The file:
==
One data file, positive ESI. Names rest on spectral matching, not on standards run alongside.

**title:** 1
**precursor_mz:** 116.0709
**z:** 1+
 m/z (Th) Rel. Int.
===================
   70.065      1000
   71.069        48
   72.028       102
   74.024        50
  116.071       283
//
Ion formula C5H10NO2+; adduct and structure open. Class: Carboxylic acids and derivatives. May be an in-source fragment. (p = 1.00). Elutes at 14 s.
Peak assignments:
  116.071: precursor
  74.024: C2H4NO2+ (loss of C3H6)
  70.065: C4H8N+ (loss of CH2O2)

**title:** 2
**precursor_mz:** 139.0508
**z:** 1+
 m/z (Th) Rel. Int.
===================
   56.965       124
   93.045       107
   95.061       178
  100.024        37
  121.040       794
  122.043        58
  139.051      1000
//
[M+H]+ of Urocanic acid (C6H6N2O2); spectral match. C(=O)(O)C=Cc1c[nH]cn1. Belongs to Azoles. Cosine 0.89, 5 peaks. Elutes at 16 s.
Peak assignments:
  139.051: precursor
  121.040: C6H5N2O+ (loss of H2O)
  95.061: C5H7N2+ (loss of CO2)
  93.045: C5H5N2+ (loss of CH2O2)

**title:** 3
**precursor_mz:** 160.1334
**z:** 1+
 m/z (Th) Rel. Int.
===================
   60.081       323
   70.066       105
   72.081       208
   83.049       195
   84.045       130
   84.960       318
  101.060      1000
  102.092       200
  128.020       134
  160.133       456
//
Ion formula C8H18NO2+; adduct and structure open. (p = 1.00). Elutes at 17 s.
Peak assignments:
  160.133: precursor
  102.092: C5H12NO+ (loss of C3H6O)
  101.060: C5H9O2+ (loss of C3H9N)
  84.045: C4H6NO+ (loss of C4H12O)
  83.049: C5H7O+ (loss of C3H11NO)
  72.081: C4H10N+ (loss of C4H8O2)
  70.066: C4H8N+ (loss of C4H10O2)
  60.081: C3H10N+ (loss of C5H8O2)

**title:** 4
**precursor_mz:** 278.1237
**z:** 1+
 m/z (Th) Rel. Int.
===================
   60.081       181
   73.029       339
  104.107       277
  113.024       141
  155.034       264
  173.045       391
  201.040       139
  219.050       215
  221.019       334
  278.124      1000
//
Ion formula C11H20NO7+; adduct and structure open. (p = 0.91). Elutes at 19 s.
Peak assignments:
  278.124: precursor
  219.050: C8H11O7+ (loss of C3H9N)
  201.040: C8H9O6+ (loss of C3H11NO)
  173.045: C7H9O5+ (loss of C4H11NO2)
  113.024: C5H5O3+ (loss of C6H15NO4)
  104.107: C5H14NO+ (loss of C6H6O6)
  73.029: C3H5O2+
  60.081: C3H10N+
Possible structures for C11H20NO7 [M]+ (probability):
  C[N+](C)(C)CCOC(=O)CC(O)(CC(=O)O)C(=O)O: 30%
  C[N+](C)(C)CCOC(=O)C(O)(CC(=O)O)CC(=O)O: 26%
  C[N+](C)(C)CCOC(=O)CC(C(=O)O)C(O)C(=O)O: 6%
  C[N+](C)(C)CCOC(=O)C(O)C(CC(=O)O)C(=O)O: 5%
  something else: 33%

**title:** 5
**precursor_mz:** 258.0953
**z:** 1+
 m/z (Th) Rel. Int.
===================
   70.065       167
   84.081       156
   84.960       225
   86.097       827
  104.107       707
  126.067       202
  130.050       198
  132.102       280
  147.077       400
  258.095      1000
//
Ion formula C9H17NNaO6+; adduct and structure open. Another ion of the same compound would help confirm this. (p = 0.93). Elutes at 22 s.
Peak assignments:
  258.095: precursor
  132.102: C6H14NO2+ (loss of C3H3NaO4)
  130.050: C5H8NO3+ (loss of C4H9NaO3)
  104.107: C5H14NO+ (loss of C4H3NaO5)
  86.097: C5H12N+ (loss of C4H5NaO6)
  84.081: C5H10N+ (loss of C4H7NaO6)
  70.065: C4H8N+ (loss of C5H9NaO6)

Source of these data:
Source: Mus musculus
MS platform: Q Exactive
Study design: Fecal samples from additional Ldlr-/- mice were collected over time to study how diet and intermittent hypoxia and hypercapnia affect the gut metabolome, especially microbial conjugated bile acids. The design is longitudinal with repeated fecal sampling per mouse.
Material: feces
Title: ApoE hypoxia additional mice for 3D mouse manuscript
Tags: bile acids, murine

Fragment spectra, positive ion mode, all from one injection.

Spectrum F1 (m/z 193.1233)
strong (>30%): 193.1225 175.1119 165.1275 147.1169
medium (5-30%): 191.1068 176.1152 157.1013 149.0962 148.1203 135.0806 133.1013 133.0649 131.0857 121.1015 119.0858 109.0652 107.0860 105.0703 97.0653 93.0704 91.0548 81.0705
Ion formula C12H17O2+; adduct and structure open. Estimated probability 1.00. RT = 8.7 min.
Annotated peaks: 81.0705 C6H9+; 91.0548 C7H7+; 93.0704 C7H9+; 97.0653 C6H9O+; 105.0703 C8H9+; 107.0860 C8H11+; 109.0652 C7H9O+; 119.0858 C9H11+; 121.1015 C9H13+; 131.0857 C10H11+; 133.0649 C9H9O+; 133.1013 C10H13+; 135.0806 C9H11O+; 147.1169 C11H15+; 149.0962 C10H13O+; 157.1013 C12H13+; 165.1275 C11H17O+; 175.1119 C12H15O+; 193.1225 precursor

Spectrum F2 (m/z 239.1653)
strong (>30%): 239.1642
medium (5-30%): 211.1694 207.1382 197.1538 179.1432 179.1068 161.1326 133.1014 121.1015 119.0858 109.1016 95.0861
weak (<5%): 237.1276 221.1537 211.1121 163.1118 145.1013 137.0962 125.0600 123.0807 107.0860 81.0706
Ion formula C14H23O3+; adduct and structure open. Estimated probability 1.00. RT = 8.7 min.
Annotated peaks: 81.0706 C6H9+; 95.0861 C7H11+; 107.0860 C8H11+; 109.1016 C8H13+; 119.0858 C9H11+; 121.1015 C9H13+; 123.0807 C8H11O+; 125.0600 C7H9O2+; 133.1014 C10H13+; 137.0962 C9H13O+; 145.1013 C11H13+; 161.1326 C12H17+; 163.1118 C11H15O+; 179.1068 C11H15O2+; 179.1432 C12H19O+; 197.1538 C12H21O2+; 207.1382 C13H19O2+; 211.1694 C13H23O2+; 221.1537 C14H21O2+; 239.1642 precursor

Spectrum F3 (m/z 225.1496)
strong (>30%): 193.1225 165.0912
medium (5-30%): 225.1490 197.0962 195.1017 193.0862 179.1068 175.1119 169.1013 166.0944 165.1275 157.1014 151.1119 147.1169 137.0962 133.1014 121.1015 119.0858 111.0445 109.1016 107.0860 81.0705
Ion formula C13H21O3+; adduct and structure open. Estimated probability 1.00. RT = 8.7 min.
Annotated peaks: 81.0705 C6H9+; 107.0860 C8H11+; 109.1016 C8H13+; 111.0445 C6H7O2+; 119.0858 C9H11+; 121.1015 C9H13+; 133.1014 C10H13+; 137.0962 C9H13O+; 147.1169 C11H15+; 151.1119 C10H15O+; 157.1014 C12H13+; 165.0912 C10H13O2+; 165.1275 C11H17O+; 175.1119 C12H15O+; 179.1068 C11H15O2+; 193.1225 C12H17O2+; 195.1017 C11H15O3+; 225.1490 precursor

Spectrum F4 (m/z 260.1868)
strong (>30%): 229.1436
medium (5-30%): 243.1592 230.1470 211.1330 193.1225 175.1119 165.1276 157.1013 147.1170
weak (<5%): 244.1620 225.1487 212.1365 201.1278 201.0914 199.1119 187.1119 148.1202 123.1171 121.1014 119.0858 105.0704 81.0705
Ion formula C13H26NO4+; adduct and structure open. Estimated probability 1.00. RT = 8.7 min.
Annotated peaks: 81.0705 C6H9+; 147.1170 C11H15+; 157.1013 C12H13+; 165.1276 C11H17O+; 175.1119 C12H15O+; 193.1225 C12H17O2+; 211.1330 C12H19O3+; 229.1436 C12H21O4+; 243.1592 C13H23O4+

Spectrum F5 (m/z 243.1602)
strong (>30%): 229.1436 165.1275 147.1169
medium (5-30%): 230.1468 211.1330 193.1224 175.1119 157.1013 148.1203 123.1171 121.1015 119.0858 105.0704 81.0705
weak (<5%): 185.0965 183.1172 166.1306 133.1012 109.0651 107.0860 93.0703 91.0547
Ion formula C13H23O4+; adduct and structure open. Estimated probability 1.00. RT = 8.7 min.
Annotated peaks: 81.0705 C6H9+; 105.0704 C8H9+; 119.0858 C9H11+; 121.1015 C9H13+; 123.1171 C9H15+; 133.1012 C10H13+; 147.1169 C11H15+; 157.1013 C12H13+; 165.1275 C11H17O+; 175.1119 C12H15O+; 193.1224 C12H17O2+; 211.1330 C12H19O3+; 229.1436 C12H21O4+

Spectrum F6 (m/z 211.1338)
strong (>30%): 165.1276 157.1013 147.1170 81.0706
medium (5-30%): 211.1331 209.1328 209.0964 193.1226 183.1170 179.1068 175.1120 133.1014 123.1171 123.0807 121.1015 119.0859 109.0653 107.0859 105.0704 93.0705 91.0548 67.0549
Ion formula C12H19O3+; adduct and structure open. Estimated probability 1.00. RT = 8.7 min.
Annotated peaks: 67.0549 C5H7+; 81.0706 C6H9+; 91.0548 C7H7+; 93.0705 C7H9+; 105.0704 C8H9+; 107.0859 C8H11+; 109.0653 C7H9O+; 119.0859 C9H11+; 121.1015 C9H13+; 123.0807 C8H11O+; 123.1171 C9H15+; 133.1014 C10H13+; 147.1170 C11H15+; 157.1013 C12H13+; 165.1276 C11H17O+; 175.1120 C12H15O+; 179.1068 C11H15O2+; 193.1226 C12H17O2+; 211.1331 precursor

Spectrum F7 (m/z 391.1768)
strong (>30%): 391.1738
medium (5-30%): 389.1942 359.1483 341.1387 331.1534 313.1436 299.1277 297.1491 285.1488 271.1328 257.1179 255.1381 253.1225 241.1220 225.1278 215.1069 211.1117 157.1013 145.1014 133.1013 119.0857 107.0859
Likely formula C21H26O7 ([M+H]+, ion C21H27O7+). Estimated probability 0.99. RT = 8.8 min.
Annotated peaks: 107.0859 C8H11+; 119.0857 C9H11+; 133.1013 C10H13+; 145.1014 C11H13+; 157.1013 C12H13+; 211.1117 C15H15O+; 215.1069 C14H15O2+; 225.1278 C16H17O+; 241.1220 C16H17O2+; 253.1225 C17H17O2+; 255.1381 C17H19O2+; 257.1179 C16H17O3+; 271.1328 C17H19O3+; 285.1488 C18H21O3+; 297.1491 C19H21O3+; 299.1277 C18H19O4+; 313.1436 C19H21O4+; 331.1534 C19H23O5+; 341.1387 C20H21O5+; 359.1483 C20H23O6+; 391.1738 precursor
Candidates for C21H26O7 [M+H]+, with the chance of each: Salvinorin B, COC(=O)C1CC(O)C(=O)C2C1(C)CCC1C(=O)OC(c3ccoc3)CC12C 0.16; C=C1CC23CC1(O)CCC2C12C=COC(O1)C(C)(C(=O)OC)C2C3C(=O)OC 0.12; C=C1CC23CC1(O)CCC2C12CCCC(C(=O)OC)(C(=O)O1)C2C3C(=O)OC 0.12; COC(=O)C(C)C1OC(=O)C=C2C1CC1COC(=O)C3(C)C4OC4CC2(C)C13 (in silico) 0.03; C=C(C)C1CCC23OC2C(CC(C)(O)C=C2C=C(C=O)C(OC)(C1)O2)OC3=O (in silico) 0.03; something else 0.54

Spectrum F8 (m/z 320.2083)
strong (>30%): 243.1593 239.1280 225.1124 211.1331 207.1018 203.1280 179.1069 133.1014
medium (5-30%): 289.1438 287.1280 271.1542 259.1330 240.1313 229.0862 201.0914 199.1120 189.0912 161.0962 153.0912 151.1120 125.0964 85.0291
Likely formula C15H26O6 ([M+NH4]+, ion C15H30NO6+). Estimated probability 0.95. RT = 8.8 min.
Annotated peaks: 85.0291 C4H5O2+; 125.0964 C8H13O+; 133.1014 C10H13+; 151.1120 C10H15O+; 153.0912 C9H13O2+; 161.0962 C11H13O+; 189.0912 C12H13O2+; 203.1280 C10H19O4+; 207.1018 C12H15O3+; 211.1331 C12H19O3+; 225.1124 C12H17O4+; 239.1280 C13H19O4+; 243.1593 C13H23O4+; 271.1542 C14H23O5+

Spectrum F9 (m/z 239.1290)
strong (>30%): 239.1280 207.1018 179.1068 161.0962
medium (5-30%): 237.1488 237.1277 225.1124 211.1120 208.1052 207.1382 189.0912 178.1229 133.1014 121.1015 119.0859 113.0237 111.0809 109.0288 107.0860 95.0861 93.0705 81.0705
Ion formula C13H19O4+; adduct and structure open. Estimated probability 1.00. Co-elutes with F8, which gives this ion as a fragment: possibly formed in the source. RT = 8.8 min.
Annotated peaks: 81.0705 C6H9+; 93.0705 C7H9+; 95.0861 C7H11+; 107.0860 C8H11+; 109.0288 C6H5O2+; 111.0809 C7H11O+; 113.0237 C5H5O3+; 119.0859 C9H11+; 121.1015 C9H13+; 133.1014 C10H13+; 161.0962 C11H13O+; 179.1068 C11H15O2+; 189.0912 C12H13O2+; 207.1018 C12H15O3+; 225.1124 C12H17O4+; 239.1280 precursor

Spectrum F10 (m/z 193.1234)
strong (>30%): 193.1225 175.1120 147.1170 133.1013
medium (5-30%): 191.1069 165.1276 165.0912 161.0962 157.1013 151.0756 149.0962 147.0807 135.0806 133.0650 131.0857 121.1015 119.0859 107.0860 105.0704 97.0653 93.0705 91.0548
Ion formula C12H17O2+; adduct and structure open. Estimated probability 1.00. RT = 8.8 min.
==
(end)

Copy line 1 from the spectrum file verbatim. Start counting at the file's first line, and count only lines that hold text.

One data file, positive ESI. Names rest on spectral matching, not on standards run alongside.